Angola Rejection Of GM Food Row / Uganda stirs GM anxiety (29/3/2004)

With regard to the first item, Robert Vint of Genetic Food Alert points out that while the Dow Jones article refers to a "surprise decision by Angola" to reject GM-contaminated food aid, Angola originally expressed concerns about such aid some two years ago - when Zambia expressed its concerns.

The article also talks about the difficulties  caused by rejection of the "19,000-ton shipment of U.S. maize" but fails to mention that if cash instead of tied aid were provided, as happens with most major donors other than the US, then Angola could simply buy part of Zambia's current 100,000 ton surplus - and thereby boost the regional agricultural economy.

1.Angola Rejection Of GM Food Threatens To Disrupt Food Aid
2.Uganda's decision on GM stirs anxiety among EAC members
3.Quotes from force-feeding the world

1.Angola Rejection Of GM Food Threatens To Disrupt Food Aid
Dow Jones Newswires

JOHANNESBURG (AP)--A surprise decision by Angola to reject genetically modified food aid threatens to disrupt distributions to 1.9 vulnerable people - many of them newly returned after the country's two-decade civil war - the U.N. food agency said Monday.

The decision, announced by Angola's Council of Ministers on March 17, comes at a time when the World Food Program is already battling funding shortfalls for its program in the oil-rich southern African country.

U.N. officials are currently in discussions with Angolan authorities to determine the implications for a 19,000-ton shipment of U.S. maize that had been earmarked for the country. If there is no clarity by Wednesday, the U.S. could redirect the maize to another country, officials said.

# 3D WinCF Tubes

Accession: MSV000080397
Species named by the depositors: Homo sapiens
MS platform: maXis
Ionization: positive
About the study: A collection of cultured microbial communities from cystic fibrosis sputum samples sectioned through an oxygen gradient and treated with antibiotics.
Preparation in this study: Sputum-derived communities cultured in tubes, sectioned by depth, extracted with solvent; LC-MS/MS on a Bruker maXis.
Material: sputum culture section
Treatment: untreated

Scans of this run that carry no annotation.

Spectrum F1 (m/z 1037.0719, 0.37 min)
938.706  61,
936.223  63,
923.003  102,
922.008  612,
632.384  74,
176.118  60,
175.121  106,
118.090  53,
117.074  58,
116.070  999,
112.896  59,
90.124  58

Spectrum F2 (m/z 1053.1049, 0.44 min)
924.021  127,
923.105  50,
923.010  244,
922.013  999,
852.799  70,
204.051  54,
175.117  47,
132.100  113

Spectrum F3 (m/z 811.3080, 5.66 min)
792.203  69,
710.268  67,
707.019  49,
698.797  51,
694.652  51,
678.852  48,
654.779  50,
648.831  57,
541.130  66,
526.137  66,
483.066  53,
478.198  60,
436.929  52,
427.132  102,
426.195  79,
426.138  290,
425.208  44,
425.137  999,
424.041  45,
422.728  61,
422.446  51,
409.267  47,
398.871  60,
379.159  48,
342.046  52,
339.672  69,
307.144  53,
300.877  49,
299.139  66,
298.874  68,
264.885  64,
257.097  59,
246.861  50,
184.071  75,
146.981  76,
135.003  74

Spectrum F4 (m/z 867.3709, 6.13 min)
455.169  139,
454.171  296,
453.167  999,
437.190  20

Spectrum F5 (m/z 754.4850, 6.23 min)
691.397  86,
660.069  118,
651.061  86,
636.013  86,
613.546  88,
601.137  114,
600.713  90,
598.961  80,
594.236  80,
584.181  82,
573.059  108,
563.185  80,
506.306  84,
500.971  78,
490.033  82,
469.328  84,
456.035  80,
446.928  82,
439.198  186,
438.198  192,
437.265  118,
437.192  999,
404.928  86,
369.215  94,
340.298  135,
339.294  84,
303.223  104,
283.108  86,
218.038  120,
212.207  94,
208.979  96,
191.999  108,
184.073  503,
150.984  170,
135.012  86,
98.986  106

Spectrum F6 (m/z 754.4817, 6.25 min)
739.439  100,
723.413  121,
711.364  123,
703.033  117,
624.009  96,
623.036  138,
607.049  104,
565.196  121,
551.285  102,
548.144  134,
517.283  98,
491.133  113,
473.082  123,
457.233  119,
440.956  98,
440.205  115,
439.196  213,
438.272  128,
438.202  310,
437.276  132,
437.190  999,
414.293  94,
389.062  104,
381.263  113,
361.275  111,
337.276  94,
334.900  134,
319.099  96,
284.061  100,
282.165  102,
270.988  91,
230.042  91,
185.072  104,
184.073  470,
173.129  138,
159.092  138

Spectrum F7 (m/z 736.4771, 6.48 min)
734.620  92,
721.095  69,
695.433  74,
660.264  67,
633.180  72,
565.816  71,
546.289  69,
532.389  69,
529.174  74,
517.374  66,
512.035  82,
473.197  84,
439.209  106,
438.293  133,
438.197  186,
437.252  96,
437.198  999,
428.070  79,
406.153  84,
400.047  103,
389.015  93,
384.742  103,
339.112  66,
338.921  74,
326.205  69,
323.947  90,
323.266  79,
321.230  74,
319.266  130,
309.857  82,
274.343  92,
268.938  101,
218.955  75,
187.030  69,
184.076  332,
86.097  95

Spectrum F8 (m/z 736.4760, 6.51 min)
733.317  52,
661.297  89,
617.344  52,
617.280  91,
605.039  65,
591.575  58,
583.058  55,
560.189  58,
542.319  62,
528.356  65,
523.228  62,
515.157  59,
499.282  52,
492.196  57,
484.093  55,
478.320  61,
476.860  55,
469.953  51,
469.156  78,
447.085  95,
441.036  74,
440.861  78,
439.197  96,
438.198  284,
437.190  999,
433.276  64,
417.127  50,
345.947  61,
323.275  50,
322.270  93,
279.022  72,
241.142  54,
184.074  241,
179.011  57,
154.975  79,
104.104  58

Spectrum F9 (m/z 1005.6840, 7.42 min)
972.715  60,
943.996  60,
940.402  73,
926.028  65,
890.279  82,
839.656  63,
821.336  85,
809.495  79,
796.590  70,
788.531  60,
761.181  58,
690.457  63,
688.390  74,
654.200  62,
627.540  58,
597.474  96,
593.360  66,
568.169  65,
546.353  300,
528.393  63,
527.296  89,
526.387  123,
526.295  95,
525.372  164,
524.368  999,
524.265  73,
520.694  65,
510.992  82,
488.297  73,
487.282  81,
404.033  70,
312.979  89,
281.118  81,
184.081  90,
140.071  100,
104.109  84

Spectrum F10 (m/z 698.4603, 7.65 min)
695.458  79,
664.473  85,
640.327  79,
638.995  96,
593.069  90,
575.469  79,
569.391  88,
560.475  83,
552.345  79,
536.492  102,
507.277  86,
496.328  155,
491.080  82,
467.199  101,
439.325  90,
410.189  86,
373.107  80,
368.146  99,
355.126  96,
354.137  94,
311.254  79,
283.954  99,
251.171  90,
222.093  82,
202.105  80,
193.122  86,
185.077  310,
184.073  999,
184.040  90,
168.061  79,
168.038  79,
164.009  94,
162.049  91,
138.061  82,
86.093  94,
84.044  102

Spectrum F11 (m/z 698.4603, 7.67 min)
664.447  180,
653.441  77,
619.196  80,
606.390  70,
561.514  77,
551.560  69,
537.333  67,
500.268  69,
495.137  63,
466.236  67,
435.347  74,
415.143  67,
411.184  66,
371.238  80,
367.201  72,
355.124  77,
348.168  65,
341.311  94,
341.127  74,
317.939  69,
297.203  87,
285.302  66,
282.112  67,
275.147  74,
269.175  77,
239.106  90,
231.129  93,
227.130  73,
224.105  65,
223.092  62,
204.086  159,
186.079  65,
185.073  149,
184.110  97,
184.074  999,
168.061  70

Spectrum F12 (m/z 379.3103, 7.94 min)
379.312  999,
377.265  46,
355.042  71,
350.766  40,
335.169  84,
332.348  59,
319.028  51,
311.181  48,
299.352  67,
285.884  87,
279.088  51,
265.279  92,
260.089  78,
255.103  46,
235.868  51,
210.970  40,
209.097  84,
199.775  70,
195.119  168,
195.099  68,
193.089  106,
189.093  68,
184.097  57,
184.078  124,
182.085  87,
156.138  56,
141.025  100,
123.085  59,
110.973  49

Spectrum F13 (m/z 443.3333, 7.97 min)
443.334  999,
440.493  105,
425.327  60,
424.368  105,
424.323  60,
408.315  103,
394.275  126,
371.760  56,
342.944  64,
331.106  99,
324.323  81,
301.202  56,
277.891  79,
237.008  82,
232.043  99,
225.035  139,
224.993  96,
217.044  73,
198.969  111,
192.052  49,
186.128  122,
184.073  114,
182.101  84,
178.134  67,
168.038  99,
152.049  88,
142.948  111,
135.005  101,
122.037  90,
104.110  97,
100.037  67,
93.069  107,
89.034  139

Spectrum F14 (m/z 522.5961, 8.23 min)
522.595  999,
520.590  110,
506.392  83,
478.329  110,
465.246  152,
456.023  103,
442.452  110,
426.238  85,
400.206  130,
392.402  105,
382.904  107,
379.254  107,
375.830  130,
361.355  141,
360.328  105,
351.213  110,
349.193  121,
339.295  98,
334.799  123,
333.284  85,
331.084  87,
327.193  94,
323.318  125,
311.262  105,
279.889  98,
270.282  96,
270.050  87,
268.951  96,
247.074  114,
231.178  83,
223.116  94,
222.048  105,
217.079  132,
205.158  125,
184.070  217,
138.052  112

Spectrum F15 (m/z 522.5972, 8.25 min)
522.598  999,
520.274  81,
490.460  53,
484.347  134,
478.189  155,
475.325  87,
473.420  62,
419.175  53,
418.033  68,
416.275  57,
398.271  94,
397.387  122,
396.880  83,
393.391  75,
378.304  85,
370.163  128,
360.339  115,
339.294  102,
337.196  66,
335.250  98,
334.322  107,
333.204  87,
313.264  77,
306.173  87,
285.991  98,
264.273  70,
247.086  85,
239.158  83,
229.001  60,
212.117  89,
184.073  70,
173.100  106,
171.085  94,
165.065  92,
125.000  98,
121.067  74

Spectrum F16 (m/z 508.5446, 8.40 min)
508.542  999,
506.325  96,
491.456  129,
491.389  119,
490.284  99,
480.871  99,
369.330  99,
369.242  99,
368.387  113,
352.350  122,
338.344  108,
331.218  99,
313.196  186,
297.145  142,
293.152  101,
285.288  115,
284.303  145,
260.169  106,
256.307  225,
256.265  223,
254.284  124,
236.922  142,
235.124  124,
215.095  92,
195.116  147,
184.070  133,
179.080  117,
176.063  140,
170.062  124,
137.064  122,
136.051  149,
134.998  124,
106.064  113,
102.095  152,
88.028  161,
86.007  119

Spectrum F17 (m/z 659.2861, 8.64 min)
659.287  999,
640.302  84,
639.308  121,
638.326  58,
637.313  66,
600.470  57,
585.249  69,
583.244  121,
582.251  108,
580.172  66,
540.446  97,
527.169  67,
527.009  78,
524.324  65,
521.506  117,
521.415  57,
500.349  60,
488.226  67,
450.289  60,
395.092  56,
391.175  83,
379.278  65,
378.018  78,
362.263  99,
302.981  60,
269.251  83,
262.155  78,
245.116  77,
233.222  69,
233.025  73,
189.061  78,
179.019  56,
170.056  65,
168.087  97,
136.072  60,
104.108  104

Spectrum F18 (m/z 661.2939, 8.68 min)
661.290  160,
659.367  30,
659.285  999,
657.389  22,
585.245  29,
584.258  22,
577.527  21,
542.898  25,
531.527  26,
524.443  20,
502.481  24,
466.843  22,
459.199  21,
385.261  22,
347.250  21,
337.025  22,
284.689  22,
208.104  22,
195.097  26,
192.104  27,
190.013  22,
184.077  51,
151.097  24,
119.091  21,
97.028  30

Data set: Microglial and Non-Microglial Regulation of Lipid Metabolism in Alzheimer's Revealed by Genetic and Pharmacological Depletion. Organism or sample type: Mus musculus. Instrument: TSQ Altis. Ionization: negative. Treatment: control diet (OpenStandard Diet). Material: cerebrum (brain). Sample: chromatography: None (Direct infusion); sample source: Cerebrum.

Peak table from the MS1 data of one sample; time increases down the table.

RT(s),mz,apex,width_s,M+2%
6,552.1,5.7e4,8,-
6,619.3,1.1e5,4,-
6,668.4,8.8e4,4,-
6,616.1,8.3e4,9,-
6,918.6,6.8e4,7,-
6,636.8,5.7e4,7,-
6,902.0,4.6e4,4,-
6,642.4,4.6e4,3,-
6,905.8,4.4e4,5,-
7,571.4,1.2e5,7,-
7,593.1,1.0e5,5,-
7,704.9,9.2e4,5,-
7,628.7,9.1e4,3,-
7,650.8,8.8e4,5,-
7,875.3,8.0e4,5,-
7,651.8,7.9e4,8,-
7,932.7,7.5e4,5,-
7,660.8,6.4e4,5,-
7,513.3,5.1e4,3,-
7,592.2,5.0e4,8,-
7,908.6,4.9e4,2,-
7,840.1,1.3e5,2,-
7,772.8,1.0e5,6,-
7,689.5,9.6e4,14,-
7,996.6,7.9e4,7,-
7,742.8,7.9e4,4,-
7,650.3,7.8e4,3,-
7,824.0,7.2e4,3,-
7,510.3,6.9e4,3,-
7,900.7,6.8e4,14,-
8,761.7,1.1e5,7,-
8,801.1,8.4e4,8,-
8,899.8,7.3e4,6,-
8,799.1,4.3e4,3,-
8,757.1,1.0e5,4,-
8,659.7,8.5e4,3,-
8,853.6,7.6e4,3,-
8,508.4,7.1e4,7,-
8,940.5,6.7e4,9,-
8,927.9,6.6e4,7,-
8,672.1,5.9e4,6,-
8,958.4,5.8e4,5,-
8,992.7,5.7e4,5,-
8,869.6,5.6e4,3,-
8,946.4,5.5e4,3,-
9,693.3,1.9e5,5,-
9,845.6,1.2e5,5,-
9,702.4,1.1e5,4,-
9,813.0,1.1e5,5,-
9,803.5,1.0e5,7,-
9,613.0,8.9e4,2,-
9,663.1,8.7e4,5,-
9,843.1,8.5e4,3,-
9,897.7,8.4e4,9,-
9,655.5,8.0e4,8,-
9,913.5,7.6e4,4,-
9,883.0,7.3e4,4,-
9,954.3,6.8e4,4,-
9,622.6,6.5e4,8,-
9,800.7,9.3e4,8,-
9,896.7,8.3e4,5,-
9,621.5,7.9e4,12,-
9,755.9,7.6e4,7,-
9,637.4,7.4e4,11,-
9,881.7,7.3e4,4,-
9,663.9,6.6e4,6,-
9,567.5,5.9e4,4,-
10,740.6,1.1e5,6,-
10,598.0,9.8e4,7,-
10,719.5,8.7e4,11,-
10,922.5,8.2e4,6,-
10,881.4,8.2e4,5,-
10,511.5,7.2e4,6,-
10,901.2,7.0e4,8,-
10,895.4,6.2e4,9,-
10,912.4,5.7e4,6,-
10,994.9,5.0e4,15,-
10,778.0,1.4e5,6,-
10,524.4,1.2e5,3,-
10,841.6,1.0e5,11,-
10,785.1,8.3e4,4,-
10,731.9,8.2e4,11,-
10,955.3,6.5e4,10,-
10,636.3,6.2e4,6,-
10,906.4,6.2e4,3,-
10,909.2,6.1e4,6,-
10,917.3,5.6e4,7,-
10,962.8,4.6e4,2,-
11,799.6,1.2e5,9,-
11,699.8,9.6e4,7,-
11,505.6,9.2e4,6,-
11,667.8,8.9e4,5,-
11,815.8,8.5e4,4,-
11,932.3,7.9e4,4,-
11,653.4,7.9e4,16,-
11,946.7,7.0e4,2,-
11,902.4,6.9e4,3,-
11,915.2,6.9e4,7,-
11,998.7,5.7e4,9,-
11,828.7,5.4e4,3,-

Angola, a nation of about 14 million people, was ruined by the war pitting the government against UNITA rebels. Up to a half-million Angolans fled their country before it ended in 2002. The fighting also drove some 4 million people from their homes within the country.

Some 3.8 million have now returned to their rural homes, but about 1.5 million remain dependent on food aid, according to WFP figures.

Despite pressing needs, Angola is struggling to compete for funds with other aid-dependent countries.

Donors have privately questioned the government's commitment to resolving humanitarian problems in a country where one in every four dollars in oil earnings is unaccounted for, according to anti-corruption activists.

So far, WFP has only been able to raise 24% of the $143 million it needs for the year beginning April 1, the agency's regional director, Mike Sackett, said in Johannesburg.

Next month, it will be forced to reduce its cereal rations by 30%, he said. If no new donors are found by June, they will be cut again to 50%.

"The GM question is, I think, a further blow to the achievements of the objectives set out by WFP in Angola," Sackett said.

Details of the ban, which does not apply to milled grain, remain unclear, and the decision has not yet been officially implemented.

But it could have major implications for Angola, which receives up to 77% of its food aid from the U.S. American biotech companies have been at the forefront of promoting genetically modified food, or GMOs, which can be made to resist insects or disease.

Europe, however, has imposed a moratorium on growing or importing GMOs because of fears about the environmental and heath risks.

African countries such as Zambia and Zimbabwe have also rejected biotech food aid.

WFP respects their wishes, Sackett said. But importing milled grain is more expensive, and it can take months to source alternatives, he said.

(END) Dow Jones Newswires
March 29, 2004 11:39 ET (16:39 GMT)

2.Uganda's decision on GM stirs anxiety among EAC members
Standard Reporter
Financial standard, March 30th

Landlocked Uganda's recent decision to allow the import and consumption of Genetically Modified (GM) foods is likely to cause disputes with neighbours Kenya, Tanzania, Rwanda and Burundi.

The announcement came as a shock to the Eastern Africa region, and among Ugandan farmers who banked on President Yoweri Museveni’s word last year that Uganda was not going to allow the import of GM crops soon.

The president’s assurance came in the wake of a whirlwind tour of Africa by US president George Bush last year in which it was reported that Museveni had assured his American peer that the country would open up its borders to US GM products.

Exporters of organic-grown foods fear that the introduction of genetically modified organisms to Uganda could endanger their business.